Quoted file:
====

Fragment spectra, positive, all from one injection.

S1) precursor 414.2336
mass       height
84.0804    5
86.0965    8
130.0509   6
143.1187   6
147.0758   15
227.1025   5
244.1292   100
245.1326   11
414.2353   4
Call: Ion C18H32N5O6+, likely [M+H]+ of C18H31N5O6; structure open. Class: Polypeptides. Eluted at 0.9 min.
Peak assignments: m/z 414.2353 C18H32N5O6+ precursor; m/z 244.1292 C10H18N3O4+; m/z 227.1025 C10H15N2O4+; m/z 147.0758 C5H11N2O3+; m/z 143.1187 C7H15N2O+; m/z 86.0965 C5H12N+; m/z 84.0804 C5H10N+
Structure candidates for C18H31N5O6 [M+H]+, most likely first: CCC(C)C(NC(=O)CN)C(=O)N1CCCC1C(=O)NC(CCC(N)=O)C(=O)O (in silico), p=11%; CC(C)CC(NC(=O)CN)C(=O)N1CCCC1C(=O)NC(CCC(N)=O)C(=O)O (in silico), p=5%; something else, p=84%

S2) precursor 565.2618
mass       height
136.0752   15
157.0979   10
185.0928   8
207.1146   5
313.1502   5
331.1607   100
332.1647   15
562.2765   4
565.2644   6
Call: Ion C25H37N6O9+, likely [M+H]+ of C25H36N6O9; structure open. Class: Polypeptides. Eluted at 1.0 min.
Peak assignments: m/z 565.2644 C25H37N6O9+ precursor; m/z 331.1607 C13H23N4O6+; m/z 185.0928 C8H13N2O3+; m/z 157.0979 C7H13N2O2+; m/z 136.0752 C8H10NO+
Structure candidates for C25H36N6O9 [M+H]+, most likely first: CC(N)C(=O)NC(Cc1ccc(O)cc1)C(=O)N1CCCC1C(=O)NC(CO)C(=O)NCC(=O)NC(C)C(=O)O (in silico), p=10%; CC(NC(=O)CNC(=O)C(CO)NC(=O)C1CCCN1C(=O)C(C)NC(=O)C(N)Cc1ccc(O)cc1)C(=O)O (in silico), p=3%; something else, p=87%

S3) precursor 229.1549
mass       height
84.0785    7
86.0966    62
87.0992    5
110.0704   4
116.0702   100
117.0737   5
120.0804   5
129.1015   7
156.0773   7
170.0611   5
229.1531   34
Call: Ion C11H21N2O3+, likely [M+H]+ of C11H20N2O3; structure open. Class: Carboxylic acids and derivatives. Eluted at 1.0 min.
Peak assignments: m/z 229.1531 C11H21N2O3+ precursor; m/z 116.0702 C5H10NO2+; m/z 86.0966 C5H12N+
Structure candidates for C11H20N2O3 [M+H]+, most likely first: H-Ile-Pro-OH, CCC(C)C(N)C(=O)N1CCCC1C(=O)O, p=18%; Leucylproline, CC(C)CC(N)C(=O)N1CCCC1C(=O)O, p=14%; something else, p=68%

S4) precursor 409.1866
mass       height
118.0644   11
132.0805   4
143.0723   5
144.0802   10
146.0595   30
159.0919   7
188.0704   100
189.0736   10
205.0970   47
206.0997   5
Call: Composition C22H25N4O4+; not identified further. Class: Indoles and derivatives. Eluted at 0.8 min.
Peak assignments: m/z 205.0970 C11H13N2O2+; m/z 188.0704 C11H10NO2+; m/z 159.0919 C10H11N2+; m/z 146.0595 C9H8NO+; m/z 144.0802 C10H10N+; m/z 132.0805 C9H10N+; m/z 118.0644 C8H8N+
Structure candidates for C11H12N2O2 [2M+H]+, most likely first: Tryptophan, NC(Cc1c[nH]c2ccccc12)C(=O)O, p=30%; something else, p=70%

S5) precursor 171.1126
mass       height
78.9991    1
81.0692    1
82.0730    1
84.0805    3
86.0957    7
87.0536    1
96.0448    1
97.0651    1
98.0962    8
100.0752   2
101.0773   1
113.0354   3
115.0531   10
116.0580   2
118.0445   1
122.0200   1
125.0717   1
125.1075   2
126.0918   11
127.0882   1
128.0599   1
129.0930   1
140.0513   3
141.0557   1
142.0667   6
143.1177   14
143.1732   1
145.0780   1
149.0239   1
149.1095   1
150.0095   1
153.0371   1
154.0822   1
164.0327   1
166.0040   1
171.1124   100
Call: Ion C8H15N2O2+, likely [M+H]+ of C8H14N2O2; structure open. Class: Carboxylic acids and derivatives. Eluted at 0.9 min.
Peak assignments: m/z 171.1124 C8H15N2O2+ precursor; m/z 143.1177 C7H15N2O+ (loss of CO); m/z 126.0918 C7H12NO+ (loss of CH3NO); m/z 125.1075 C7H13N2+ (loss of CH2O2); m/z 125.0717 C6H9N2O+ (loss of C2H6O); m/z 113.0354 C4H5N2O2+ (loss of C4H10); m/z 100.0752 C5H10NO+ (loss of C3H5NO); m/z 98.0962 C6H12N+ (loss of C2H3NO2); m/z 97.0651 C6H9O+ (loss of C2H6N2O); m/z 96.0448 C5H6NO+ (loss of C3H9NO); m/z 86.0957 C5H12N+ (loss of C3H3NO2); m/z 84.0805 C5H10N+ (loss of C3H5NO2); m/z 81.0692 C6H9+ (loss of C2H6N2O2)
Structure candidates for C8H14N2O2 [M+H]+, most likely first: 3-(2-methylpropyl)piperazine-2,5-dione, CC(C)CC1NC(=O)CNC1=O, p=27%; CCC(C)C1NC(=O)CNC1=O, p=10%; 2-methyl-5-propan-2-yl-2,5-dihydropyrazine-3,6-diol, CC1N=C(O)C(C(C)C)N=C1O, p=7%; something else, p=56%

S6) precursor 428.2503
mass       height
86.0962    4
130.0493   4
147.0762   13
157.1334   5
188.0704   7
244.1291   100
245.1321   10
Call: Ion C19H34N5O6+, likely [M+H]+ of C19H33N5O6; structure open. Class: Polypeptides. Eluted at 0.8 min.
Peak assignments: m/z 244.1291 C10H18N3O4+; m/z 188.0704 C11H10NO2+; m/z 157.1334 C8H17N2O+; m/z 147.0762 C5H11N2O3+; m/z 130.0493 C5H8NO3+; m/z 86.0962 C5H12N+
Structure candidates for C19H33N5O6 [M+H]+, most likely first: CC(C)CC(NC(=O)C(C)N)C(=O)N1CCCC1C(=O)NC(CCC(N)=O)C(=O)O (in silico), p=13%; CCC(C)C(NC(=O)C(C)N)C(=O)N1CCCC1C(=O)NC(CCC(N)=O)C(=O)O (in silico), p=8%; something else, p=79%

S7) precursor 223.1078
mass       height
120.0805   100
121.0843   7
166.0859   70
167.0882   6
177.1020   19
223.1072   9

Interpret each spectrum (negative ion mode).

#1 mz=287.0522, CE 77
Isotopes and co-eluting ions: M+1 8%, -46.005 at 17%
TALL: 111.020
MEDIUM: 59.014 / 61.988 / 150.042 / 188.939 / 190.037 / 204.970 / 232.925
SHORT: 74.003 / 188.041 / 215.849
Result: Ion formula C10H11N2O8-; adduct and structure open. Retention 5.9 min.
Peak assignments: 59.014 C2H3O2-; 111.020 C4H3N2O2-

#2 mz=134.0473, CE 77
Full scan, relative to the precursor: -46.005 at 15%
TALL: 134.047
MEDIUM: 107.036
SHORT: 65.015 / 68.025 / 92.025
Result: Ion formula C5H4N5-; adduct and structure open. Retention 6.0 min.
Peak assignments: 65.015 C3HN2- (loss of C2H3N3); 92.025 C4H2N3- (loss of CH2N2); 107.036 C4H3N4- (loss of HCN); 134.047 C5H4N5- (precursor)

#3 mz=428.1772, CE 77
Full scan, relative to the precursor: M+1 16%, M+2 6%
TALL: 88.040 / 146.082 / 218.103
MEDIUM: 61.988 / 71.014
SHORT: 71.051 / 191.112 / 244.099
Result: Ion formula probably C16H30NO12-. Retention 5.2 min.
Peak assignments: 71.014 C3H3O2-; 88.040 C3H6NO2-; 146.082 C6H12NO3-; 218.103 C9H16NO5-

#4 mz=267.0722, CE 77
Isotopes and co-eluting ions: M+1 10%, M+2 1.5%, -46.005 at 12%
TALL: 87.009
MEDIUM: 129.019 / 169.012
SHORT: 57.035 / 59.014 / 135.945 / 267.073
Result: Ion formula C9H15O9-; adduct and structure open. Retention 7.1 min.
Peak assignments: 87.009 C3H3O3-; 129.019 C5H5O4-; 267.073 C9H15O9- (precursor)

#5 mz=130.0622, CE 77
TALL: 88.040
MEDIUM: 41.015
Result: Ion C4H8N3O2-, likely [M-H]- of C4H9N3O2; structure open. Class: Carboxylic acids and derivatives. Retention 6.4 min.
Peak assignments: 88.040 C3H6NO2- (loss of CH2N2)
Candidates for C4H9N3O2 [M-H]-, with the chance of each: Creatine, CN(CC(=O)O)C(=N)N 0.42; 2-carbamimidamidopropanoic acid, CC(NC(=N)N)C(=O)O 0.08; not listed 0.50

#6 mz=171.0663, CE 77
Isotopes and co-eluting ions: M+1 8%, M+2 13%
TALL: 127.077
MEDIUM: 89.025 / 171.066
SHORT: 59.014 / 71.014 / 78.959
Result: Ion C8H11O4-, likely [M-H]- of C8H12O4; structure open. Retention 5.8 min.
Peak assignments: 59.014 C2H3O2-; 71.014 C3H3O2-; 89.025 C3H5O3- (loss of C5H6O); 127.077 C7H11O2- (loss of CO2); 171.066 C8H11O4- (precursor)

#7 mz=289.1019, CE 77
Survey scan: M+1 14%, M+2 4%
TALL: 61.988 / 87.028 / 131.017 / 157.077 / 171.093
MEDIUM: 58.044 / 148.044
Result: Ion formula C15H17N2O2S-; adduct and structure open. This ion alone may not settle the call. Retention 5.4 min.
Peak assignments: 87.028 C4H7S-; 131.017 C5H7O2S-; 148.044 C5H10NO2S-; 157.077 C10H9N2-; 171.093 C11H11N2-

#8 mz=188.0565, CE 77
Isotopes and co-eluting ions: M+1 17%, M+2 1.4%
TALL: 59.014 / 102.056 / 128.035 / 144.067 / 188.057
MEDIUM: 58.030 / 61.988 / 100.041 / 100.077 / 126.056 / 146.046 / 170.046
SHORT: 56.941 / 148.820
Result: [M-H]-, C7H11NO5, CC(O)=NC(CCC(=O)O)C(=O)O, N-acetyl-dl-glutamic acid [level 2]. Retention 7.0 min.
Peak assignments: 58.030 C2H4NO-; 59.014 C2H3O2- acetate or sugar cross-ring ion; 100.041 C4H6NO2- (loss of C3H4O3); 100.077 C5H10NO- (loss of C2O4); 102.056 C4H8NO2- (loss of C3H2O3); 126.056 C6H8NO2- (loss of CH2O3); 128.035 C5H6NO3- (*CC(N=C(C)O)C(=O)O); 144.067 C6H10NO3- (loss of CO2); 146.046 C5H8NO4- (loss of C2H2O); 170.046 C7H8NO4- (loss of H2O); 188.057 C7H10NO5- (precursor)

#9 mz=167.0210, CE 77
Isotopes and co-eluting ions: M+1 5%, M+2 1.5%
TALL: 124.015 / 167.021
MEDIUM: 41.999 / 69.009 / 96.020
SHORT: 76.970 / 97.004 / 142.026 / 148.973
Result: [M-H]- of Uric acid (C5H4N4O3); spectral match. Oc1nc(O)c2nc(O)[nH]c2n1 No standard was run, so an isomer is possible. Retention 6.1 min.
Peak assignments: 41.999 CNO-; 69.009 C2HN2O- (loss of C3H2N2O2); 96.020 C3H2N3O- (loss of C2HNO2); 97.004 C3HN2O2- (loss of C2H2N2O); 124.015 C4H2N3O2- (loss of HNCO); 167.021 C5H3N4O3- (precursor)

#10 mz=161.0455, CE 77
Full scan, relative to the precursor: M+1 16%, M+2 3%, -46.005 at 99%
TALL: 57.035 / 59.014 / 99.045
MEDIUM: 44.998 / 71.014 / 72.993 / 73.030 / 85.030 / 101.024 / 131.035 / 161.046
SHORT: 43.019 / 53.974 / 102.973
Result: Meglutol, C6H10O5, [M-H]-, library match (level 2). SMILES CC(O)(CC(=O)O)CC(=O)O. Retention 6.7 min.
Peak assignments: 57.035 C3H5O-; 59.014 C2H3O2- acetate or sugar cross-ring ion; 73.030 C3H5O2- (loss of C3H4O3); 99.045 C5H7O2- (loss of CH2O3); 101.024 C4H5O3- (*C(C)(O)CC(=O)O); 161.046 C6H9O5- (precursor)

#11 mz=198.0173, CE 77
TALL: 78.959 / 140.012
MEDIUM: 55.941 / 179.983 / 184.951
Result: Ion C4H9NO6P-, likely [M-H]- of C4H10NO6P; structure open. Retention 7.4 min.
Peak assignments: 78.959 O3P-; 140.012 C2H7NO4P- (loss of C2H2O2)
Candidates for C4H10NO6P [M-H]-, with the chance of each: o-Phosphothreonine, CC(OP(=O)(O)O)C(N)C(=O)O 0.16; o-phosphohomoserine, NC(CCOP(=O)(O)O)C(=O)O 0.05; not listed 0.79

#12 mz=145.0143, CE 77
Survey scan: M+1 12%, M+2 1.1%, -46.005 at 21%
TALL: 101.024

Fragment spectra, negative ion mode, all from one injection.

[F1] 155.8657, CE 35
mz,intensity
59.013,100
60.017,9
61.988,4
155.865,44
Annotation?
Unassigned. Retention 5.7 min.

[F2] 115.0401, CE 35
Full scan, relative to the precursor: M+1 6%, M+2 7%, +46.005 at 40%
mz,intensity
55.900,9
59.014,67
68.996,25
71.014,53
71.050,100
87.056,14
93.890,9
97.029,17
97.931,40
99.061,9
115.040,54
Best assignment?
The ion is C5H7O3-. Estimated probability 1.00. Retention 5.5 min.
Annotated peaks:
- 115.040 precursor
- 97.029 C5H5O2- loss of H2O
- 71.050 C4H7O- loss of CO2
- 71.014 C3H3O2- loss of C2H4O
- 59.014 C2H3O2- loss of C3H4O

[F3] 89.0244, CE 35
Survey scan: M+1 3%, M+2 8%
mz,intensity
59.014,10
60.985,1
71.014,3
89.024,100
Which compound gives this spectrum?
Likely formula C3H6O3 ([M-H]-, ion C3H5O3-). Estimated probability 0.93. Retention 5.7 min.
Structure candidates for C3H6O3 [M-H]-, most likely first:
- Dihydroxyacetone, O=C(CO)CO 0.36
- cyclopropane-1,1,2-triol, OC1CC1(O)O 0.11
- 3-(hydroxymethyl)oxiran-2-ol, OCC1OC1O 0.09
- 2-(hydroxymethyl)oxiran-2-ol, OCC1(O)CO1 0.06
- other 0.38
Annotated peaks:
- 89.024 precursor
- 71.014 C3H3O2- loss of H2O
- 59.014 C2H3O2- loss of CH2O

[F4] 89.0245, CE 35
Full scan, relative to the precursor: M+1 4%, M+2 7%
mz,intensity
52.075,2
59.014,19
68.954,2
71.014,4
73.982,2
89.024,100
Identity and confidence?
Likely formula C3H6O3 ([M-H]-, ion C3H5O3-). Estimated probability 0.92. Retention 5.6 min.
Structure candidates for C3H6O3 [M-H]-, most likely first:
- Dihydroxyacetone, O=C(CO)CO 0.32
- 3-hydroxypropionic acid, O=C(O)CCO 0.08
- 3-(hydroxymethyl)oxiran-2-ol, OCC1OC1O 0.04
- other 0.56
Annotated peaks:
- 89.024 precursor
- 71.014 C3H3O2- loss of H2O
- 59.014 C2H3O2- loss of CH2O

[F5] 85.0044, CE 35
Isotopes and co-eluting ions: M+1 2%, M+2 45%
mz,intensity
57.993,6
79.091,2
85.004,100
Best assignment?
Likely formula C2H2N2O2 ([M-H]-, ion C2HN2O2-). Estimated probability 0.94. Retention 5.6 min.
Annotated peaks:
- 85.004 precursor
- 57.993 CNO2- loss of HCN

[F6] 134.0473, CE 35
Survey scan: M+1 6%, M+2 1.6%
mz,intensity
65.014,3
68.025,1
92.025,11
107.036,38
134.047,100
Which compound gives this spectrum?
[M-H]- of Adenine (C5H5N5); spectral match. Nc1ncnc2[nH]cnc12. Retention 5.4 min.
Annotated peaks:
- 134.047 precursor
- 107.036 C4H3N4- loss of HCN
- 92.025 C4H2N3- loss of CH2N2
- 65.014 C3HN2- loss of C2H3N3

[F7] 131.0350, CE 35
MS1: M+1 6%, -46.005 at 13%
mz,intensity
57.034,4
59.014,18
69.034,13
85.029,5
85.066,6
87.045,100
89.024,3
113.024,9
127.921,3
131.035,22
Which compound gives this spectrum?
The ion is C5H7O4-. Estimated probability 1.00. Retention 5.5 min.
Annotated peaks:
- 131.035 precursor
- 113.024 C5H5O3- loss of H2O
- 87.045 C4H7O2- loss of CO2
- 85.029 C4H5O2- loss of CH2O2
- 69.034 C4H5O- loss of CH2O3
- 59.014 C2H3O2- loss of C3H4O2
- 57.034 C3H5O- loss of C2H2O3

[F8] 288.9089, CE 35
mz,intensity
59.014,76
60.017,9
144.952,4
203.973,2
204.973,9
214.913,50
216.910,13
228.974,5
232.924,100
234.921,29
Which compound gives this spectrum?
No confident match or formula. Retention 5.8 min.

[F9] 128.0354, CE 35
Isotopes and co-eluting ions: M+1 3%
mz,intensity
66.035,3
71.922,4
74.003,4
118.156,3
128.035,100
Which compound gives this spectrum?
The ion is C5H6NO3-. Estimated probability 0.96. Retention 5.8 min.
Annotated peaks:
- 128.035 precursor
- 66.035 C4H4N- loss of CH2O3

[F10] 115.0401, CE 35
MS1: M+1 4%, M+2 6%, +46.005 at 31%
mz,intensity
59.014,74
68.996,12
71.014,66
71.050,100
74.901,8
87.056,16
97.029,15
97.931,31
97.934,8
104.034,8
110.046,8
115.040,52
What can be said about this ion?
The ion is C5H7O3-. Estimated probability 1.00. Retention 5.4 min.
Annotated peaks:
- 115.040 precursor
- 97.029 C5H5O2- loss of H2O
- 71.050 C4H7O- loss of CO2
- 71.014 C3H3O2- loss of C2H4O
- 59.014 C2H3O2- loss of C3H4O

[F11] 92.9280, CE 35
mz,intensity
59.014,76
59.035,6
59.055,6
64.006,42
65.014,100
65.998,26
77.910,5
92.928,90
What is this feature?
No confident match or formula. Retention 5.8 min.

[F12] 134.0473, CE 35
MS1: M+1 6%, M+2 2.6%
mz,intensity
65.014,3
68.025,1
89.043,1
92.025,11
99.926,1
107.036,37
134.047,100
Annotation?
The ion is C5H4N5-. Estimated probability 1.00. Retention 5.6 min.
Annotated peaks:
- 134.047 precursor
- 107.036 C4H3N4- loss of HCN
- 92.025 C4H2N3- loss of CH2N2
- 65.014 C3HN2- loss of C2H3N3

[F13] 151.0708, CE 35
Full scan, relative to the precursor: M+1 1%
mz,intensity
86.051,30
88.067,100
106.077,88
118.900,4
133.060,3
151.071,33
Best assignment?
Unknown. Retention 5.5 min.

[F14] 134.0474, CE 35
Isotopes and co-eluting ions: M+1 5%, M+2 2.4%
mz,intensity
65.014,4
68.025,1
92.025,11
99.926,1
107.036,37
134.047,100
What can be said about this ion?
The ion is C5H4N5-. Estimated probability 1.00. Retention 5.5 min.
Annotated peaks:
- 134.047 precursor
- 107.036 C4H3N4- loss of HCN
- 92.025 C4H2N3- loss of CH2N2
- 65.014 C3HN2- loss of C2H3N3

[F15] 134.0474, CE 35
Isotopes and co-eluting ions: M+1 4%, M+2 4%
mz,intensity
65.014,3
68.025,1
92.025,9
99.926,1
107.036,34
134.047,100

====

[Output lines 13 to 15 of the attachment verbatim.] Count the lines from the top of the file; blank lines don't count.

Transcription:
Call: Ion C18H32N5O6+, likely [M+H]+ of C18H31N5O6; structure open. Class: Polypeptides. Eluted at 0.9 min.
Peak assignments: m/z 414.2353 C18H32N5O6+ precursor; m/z 244.1292 C10H18N3O4+; m/z 227.1025 C10H15N2O4+; m/z 147.0758 C5H11N2O3+; m/z 143.1187 C7H15N2O+; m/z 86.0965 C5H12N+; m/z 84.0804 C5H10N+
Structure candidates for C18H31N5O6 [M+H]+, most likely first: CCC(C)C(NC(=O)CN)C(=O)N1CCCC1C(=O)NC(CCC(N)=O)C(=O)O (in silico), p=11%; CC(C)CC(NC(=O)CN)C(=O)N1CCCC1C(=O)NC(CCC(N)=O)C(=O)O (in silico), p=5%; something else, p=84%